Disorder is the rule, rather than the exception, in nature. Despite this, we understand little about how disorder affects interacting quantum matter. I will give an overview of our experiments using ultracold atom gases to probe paradigms of interacting disordered quantum particles. We introduce disorder to naturally clean atomic gases cooled to billionths of a degree above absolute zero using focused optical speckle. I will explain how we observe Anderson localization-a spectacular phenomenon in which interference prevents waves from propagating in a disordered medium-of quantum matter in three dimensions. I will also show how we combine speckle with an optical crystal to emulate a completely tunable and precisely characterized disordered quantum solid. In these optical lattice experiments, we realize disordered Hubbard models that we use to answer critical questions regarding how disorder impacts the properties of electronic solids, such as superconductors and metals.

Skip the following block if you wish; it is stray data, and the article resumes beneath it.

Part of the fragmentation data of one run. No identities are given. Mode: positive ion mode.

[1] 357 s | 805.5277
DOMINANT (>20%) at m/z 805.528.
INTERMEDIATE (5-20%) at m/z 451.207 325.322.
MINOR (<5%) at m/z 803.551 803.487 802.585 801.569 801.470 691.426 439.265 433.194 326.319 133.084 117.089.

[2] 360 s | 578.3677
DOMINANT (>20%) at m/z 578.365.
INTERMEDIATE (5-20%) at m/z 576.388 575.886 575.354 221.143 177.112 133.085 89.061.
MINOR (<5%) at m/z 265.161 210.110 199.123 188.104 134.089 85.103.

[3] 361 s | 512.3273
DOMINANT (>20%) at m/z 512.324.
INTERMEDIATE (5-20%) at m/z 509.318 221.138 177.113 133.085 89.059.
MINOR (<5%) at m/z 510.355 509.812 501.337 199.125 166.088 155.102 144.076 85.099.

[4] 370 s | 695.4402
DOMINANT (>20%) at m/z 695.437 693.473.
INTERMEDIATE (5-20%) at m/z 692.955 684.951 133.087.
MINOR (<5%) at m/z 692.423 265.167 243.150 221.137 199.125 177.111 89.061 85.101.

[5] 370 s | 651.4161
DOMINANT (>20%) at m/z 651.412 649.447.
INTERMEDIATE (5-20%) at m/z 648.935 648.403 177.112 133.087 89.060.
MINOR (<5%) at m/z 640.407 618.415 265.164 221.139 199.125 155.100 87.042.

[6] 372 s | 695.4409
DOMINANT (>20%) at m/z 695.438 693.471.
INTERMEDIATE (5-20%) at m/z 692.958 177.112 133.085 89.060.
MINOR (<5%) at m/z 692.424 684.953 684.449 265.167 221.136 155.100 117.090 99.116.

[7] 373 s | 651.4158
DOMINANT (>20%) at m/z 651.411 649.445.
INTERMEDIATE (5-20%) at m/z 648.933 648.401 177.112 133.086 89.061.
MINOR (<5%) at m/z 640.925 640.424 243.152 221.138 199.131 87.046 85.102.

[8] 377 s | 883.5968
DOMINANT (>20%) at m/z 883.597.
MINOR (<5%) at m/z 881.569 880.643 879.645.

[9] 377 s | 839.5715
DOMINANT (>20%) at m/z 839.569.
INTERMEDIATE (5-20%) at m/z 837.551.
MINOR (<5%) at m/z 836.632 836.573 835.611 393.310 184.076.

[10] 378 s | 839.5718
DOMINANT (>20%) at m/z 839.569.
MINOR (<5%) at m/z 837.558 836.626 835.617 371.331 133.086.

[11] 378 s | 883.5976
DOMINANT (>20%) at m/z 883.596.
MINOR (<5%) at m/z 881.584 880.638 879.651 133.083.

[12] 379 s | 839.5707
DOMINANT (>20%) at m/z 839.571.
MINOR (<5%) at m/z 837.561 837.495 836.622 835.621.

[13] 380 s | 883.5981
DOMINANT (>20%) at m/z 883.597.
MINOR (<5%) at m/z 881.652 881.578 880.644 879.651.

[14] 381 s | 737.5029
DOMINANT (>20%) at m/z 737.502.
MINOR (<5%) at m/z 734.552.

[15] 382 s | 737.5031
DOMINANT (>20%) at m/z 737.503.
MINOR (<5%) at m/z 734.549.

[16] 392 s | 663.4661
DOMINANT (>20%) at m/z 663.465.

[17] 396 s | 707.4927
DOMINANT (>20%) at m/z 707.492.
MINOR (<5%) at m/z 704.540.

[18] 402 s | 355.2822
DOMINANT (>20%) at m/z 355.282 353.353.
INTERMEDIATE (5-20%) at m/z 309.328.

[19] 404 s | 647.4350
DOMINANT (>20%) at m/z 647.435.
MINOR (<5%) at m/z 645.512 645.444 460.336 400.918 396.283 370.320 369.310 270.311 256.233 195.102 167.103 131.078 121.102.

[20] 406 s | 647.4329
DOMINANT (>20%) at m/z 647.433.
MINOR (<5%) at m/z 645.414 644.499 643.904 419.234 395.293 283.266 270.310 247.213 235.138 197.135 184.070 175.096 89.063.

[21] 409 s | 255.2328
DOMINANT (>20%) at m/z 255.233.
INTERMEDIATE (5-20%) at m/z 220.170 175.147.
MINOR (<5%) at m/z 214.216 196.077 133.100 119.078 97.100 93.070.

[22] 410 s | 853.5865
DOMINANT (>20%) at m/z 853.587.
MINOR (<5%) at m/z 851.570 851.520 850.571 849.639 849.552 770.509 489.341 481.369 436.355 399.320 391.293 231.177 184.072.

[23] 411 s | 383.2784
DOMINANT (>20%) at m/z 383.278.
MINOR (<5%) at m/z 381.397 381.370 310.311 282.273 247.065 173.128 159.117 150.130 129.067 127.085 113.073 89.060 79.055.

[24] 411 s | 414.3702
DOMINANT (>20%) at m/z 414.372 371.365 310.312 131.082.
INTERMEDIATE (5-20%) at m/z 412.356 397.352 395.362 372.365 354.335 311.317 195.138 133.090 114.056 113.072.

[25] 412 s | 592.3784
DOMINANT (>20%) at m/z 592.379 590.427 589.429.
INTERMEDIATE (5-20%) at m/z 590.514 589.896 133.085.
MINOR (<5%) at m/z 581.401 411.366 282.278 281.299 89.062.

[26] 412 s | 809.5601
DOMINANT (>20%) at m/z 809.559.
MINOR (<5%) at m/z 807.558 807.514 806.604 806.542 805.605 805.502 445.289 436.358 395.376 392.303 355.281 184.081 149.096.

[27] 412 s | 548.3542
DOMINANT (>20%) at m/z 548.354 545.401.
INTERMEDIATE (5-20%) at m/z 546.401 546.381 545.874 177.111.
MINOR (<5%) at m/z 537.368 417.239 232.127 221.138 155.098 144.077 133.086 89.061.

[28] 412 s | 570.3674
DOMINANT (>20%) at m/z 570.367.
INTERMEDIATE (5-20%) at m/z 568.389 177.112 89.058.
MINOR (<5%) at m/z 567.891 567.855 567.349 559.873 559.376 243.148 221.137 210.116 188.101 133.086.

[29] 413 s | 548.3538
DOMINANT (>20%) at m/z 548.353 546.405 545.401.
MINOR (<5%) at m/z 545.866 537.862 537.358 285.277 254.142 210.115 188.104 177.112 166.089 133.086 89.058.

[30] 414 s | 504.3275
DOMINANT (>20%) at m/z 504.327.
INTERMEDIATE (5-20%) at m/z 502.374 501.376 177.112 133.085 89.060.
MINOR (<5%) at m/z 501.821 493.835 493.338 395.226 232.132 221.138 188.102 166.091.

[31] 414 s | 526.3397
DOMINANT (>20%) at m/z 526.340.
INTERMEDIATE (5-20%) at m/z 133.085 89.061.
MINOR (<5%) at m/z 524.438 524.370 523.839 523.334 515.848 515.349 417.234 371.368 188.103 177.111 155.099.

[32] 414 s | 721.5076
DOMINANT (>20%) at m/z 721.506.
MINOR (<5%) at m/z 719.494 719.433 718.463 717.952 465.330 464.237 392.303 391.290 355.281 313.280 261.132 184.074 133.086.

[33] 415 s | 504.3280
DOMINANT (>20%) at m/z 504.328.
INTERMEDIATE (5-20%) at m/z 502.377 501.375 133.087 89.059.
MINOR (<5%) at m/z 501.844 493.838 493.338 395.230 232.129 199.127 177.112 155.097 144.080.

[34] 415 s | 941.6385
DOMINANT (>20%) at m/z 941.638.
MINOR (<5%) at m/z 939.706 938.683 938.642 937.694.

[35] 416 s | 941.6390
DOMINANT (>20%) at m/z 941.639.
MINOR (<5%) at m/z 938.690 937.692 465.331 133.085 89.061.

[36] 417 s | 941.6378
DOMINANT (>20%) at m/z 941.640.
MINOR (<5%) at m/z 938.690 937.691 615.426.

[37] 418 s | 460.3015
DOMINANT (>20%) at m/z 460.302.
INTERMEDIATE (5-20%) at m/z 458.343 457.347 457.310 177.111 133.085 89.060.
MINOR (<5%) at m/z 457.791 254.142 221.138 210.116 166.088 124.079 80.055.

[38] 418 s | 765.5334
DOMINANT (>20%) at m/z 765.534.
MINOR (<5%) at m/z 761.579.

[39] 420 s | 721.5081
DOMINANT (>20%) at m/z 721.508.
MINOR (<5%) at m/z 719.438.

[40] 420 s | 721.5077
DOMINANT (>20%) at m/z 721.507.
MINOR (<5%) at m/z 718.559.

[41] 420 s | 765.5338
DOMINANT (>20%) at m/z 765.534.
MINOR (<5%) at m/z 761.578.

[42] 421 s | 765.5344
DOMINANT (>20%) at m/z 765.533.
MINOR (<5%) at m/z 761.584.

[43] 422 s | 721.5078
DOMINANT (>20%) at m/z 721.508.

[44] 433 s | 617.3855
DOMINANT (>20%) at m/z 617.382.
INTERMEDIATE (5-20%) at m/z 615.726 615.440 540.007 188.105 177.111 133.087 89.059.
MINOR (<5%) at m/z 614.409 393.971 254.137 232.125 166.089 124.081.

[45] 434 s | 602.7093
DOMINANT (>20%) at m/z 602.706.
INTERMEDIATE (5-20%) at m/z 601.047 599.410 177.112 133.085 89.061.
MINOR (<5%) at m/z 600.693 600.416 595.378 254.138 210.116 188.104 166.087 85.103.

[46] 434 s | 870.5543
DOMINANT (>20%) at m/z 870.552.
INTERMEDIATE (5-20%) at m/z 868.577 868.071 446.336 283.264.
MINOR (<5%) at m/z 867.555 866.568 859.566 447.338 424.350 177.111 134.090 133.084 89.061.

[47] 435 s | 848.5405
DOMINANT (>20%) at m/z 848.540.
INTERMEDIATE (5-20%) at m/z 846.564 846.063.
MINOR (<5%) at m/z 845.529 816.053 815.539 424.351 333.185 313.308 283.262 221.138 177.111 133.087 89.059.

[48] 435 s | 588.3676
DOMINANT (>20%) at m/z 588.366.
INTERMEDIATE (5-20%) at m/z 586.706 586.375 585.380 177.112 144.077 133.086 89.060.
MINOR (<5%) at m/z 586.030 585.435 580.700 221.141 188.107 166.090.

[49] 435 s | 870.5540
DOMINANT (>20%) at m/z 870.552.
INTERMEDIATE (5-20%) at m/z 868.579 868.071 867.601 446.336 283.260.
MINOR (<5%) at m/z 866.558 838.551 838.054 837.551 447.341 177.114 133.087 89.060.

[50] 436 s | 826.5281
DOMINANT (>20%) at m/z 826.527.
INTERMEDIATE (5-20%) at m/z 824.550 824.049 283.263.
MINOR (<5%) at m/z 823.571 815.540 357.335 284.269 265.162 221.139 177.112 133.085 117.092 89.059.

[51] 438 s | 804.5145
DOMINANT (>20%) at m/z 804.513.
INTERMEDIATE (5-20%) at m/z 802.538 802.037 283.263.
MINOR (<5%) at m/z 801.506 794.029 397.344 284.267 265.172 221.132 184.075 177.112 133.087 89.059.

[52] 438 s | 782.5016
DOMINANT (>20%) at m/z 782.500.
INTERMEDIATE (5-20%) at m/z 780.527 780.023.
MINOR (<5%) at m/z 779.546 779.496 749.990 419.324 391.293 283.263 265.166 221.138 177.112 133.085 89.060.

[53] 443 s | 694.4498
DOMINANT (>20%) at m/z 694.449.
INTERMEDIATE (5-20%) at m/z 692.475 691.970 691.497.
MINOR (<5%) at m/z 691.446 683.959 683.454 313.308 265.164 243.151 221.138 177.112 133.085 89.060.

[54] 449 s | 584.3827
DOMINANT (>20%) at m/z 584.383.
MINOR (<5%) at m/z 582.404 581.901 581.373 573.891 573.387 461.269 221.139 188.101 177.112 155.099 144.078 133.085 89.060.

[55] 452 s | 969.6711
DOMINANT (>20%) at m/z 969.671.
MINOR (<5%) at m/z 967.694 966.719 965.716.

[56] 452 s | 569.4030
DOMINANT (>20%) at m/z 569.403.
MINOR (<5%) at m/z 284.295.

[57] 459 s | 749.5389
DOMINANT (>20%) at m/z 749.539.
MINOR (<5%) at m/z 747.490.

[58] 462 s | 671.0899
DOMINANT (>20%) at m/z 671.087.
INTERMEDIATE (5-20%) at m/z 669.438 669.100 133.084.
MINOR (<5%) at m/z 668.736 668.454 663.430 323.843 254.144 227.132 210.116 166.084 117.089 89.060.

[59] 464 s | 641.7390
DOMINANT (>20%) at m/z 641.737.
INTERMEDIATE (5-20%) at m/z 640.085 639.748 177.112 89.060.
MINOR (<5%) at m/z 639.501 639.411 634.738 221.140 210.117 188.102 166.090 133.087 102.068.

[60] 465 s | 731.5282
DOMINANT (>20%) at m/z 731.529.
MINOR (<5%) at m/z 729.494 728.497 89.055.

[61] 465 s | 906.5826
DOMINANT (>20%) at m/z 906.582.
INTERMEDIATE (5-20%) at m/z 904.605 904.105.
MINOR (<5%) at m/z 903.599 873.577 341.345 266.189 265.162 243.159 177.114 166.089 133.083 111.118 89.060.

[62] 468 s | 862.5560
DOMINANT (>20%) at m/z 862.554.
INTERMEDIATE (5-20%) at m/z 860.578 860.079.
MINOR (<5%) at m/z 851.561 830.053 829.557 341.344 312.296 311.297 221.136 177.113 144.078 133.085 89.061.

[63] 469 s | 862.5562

September 20, 2013 at 1:00pm

Dr. Stephen Hogan,
University College London (UK)

Guiding, decelerating and trapping cold Rydberg atoms

(Host: Hal Metcalf)